I hate elevator pitches, I don’t care how easy they are to sell, but lo how the mighty have fallen–
I read both books in Neuvel’s Themis Files series back to back in two days and the premise is somewhere between Harry Bates’ short story “Farewell to the Master” (better known as the movie The Day the Earth Stood Still) and H.G. Wells’ novel War of the Worlds, with a pinch of Star Wars thrown in for flavoring.
Earth, present day, little girl falls through a hole and lands on a gigantic hand not made of this earth. Years later as a scientist she is put in charge of finding the rest of the pieces of the big robot, putting it together and figuring out how to make it run. Ten years later another robot appears to vaporize half of London, and the year after that more appear in the most populated cities on Earth and start killing people 99.95 percent of the population at a time. What do they want? How to stop them? A lot of people die before they figure anything out, some of whom you will greatly mourn.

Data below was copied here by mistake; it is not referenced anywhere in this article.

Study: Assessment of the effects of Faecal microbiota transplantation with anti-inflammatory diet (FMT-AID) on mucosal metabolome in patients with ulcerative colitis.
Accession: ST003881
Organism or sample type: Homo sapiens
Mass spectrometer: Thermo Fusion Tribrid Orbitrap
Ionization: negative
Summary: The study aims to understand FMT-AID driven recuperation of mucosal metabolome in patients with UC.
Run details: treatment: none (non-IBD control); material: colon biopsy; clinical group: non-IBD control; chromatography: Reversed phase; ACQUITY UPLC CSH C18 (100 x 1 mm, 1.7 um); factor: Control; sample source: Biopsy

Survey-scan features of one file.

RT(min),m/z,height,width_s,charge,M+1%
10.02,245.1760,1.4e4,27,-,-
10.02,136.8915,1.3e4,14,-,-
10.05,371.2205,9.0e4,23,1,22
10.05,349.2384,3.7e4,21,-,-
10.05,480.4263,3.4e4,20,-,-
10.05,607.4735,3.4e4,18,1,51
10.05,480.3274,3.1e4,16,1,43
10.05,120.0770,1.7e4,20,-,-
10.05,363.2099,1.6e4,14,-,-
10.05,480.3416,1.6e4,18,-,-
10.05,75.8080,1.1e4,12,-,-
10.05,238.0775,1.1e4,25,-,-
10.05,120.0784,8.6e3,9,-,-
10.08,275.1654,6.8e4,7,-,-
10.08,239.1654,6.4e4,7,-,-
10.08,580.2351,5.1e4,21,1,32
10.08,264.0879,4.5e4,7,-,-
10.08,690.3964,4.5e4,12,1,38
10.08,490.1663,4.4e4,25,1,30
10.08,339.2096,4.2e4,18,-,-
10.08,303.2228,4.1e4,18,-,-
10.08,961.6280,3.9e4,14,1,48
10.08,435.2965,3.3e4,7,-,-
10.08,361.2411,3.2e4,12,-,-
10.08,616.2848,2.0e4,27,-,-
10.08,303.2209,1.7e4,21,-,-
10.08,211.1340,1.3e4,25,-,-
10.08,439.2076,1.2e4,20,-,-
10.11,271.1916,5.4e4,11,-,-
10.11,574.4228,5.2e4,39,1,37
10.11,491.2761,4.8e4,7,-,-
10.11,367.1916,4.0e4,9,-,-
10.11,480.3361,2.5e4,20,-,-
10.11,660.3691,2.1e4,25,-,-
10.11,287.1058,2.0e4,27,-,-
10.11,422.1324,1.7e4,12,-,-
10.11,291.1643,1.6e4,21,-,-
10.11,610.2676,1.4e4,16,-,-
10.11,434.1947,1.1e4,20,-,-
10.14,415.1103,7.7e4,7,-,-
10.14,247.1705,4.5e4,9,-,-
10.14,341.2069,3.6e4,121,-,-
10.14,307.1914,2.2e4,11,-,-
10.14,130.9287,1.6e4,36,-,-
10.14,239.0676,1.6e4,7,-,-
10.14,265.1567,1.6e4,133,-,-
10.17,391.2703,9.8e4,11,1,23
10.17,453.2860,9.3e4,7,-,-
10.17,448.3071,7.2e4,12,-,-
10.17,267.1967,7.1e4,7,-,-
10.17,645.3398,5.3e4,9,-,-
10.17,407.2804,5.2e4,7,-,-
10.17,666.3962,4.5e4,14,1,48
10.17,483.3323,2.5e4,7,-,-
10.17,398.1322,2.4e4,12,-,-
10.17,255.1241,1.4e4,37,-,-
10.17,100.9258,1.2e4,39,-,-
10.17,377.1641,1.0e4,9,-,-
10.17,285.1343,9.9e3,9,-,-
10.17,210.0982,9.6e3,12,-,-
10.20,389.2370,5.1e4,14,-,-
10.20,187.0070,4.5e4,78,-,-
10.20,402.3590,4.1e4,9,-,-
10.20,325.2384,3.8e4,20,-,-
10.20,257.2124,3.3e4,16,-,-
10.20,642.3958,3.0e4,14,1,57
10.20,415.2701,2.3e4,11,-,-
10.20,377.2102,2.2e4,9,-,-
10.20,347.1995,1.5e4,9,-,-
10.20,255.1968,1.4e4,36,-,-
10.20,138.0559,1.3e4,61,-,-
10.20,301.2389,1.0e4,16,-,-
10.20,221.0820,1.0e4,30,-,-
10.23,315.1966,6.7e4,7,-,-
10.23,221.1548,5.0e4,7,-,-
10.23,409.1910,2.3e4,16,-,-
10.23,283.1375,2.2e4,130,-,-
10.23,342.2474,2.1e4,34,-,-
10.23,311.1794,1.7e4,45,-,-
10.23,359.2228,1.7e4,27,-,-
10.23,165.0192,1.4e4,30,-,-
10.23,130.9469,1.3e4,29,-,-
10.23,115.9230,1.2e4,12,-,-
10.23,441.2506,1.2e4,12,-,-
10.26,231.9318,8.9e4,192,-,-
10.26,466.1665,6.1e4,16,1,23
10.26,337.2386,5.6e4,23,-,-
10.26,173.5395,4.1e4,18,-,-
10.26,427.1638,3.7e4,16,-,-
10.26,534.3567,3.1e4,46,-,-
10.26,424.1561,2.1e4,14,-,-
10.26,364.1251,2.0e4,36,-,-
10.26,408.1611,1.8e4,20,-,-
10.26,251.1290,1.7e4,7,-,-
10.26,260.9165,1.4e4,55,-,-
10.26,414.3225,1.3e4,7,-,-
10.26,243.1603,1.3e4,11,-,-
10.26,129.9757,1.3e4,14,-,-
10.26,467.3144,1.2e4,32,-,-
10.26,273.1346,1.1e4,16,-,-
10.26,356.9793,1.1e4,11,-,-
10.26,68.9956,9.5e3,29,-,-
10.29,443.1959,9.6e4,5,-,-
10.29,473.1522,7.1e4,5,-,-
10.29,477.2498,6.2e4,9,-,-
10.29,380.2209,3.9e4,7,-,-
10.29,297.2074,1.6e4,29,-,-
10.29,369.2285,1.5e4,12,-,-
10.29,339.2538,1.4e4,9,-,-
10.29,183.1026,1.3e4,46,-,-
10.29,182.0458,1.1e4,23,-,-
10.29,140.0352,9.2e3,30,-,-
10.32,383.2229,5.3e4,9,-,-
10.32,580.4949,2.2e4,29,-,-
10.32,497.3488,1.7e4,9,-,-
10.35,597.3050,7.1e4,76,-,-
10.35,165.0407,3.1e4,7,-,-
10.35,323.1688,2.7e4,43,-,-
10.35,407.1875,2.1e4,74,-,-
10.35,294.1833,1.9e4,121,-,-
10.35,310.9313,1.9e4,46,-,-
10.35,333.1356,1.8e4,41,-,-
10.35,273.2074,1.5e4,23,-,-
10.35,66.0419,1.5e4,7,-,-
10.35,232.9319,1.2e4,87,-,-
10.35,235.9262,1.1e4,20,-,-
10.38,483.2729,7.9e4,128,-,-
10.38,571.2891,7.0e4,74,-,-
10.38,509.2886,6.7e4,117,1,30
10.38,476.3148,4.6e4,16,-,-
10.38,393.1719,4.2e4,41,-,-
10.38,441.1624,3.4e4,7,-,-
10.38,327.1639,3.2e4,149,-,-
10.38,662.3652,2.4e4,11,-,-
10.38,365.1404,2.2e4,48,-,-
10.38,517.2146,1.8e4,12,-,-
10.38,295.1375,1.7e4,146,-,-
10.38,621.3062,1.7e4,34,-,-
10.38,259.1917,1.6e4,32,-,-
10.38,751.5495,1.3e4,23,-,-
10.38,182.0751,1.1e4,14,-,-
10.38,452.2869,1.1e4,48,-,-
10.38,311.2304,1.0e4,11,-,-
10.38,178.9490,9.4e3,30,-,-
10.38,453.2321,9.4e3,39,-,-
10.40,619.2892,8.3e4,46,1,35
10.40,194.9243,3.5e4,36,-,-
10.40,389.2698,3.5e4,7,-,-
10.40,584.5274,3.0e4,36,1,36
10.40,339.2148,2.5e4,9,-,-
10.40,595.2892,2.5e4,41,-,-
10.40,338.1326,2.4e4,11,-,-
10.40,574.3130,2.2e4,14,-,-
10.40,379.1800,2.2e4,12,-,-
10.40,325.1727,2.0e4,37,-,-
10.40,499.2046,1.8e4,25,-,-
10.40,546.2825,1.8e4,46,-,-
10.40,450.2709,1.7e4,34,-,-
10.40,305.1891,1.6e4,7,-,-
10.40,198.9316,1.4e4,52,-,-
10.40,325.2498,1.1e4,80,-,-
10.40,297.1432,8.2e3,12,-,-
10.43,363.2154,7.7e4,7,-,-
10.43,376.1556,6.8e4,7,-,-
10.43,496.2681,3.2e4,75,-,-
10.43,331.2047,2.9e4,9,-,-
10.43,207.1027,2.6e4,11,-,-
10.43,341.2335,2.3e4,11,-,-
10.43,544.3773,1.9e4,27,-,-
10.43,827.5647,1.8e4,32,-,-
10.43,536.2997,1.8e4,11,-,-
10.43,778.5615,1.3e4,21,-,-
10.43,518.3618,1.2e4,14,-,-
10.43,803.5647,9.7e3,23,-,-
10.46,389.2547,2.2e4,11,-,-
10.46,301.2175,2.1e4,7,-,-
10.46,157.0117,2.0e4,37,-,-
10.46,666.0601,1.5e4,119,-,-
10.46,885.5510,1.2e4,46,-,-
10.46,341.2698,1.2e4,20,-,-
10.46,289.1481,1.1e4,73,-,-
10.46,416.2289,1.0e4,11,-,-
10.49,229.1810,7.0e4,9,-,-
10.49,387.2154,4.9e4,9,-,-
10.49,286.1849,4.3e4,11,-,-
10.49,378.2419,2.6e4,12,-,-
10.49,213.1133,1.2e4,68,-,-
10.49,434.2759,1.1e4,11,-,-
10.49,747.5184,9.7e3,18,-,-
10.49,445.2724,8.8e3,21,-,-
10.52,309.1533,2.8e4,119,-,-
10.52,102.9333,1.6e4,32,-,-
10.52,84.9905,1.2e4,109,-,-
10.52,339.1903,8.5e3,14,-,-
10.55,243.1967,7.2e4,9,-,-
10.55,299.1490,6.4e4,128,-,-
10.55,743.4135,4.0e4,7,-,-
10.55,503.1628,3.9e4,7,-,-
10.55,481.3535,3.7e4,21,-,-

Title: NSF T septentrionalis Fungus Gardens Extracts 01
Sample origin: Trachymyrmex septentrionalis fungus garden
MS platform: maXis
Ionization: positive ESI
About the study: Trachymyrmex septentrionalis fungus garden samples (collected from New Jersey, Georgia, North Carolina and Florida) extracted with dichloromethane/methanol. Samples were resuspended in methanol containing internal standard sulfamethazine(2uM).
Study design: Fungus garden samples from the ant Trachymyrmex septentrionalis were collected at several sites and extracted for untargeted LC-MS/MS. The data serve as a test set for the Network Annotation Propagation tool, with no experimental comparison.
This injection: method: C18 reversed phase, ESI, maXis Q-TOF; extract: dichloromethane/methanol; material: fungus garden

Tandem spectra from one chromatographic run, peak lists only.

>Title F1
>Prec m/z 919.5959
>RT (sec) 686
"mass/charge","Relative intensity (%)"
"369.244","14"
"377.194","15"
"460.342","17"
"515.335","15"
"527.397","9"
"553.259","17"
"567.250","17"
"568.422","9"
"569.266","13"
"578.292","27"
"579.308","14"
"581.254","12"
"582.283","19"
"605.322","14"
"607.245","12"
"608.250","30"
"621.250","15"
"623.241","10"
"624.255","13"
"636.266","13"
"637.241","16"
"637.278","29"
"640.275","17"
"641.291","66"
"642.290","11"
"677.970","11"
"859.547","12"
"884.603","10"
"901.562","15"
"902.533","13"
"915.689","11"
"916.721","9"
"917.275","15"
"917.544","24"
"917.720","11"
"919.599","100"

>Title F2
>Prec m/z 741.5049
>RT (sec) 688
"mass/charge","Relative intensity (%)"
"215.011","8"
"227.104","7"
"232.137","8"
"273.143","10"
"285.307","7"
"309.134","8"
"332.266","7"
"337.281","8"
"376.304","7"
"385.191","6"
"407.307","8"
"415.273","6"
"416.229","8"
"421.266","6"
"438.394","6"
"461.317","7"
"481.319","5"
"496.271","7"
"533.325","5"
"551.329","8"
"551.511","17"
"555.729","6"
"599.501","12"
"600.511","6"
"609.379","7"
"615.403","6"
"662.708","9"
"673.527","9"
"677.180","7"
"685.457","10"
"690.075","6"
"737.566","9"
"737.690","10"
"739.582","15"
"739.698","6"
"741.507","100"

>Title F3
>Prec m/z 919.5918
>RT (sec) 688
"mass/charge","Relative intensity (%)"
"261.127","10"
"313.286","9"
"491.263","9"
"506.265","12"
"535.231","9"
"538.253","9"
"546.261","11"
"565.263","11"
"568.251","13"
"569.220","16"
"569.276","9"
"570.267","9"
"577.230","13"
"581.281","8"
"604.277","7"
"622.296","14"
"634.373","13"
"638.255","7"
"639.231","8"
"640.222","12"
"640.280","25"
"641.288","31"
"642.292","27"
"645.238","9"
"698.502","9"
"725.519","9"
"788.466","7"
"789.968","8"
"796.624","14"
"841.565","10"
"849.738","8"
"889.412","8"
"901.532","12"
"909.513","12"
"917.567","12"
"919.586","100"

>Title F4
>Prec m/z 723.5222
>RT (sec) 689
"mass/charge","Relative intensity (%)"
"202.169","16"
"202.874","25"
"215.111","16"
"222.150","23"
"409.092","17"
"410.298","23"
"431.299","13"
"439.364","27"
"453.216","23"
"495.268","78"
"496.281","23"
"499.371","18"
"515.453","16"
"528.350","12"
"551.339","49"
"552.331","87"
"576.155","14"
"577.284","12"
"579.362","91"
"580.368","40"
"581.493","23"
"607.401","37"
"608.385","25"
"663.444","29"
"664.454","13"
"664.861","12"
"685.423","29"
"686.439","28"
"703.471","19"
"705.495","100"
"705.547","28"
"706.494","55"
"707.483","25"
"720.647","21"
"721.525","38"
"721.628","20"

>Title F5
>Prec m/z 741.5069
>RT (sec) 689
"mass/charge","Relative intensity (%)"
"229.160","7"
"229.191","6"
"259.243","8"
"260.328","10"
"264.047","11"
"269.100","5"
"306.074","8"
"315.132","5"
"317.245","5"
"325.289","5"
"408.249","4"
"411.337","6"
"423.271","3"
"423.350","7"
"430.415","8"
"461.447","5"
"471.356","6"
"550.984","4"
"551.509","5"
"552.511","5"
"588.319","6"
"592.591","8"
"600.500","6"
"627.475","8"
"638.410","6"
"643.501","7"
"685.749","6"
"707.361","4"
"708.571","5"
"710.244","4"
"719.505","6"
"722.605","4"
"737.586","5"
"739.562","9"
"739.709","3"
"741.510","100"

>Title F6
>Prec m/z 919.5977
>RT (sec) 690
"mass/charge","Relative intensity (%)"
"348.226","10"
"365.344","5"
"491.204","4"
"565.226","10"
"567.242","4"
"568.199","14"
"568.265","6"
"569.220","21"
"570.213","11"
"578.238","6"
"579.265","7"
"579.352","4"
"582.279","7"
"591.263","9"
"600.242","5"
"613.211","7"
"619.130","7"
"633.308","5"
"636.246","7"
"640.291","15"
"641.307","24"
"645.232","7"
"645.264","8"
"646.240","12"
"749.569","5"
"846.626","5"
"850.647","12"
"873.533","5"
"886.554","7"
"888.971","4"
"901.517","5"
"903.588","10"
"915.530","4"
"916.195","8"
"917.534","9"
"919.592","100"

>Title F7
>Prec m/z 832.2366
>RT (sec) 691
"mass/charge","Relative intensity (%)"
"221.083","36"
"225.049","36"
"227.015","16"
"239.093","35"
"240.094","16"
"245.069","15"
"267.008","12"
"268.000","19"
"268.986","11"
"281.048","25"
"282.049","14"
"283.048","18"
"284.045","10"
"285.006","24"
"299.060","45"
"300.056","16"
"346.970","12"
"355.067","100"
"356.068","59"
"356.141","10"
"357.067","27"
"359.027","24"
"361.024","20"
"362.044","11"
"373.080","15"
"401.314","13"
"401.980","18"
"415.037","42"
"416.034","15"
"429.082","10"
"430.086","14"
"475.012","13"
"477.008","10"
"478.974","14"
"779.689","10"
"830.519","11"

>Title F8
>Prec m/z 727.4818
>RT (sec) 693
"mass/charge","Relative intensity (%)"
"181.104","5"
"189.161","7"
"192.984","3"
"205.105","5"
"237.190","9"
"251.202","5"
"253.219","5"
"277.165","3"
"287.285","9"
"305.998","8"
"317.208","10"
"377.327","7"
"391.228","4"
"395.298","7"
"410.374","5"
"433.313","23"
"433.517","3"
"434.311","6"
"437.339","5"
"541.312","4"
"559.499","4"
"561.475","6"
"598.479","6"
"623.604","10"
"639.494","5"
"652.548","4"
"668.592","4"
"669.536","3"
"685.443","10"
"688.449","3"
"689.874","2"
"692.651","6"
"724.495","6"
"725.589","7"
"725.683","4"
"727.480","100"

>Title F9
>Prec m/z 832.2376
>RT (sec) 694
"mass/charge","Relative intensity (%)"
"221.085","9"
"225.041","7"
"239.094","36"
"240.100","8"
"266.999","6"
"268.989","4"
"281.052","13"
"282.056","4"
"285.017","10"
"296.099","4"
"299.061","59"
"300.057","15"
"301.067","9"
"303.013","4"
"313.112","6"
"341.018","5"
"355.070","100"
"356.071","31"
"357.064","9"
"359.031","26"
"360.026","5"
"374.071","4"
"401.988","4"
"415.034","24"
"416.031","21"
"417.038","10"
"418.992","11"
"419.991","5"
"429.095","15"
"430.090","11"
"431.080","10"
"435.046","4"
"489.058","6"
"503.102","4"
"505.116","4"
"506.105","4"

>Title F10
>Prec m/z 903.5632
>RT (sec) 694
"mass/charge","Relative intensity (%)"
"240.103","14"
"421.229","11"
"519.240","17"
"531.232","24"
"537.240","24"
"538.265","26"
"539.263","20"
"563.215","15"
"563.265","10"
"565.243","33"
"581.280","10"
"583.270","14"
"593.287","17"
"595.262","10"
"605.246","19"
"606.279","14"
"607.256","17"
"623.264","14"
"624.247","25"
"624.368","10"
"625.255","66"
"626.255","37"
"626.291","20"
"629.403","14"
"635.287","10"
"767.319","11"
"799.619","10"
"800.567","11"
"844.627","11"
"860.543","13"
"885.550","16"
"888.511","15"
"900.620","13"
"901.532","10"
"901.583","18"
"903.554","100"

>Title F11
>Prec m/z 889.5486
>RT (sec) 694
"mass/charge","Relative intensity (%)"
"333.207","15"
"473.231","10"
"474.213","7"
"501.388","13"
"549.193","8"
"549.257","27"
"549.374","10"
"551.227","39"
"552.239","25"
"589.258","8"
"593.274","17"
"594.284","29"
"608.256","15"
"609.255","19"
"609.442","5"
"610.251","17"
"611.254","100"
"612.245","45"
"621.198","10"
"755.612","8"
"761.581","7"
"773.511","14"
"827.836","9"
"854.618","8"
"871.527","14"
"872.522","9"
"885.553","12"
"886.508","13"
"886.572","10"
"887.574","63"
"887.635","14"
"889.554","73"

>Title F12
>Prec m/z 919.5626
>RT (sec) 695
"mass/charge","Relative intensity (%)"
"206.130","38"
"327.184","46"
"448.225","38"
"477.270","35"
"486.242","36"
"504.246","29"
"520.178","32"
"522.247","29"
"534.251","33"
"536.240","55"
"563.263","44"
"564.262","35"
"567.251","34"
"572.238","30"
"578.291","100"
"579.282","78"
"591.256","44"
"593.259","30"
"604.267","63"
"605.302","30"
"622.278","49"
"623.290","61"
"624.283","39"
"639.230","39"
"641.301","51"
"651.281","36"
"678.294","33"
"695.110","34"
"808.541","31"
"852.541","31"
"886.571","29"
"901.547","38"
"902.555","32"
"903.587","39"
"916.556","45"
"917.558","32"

The books are epistolary, sort of, told in transcripts of recorded conversations, emails and personal journals. The style can get a little tedious but there are some voices that will really make you perk up, like badass helo pilot Kara Resnik, crazy ass geneticist Alyssa Papantoniou, and (ultimately) kick ass linguist Vincent Couture. Neuvel has taken the lesson of Saturday serials to heart because both books end on excellent cliff hangers. Fun read.
And, spoiler alert***
1. Just one time I wanted to hear Vincent holler “Gort! Klaatu barada nikto!” Never know, mighta worked.
2. For those of you who have not read the short story, they dumbed down the ending in the movie (and for heaven’s sake, watch the Michael Rennie/Patricia Neal original, not the ghastly Keanu Reeves remake, gah). In Bates’ story as originally written? The robots were the boss, not man. It made for a helluva punchline. Pretty sure Neuvel is familiar with both, and that these books are his sort of sequel to the story. I mean, come on, look at the titles.
Author and founder of Storyknife.org.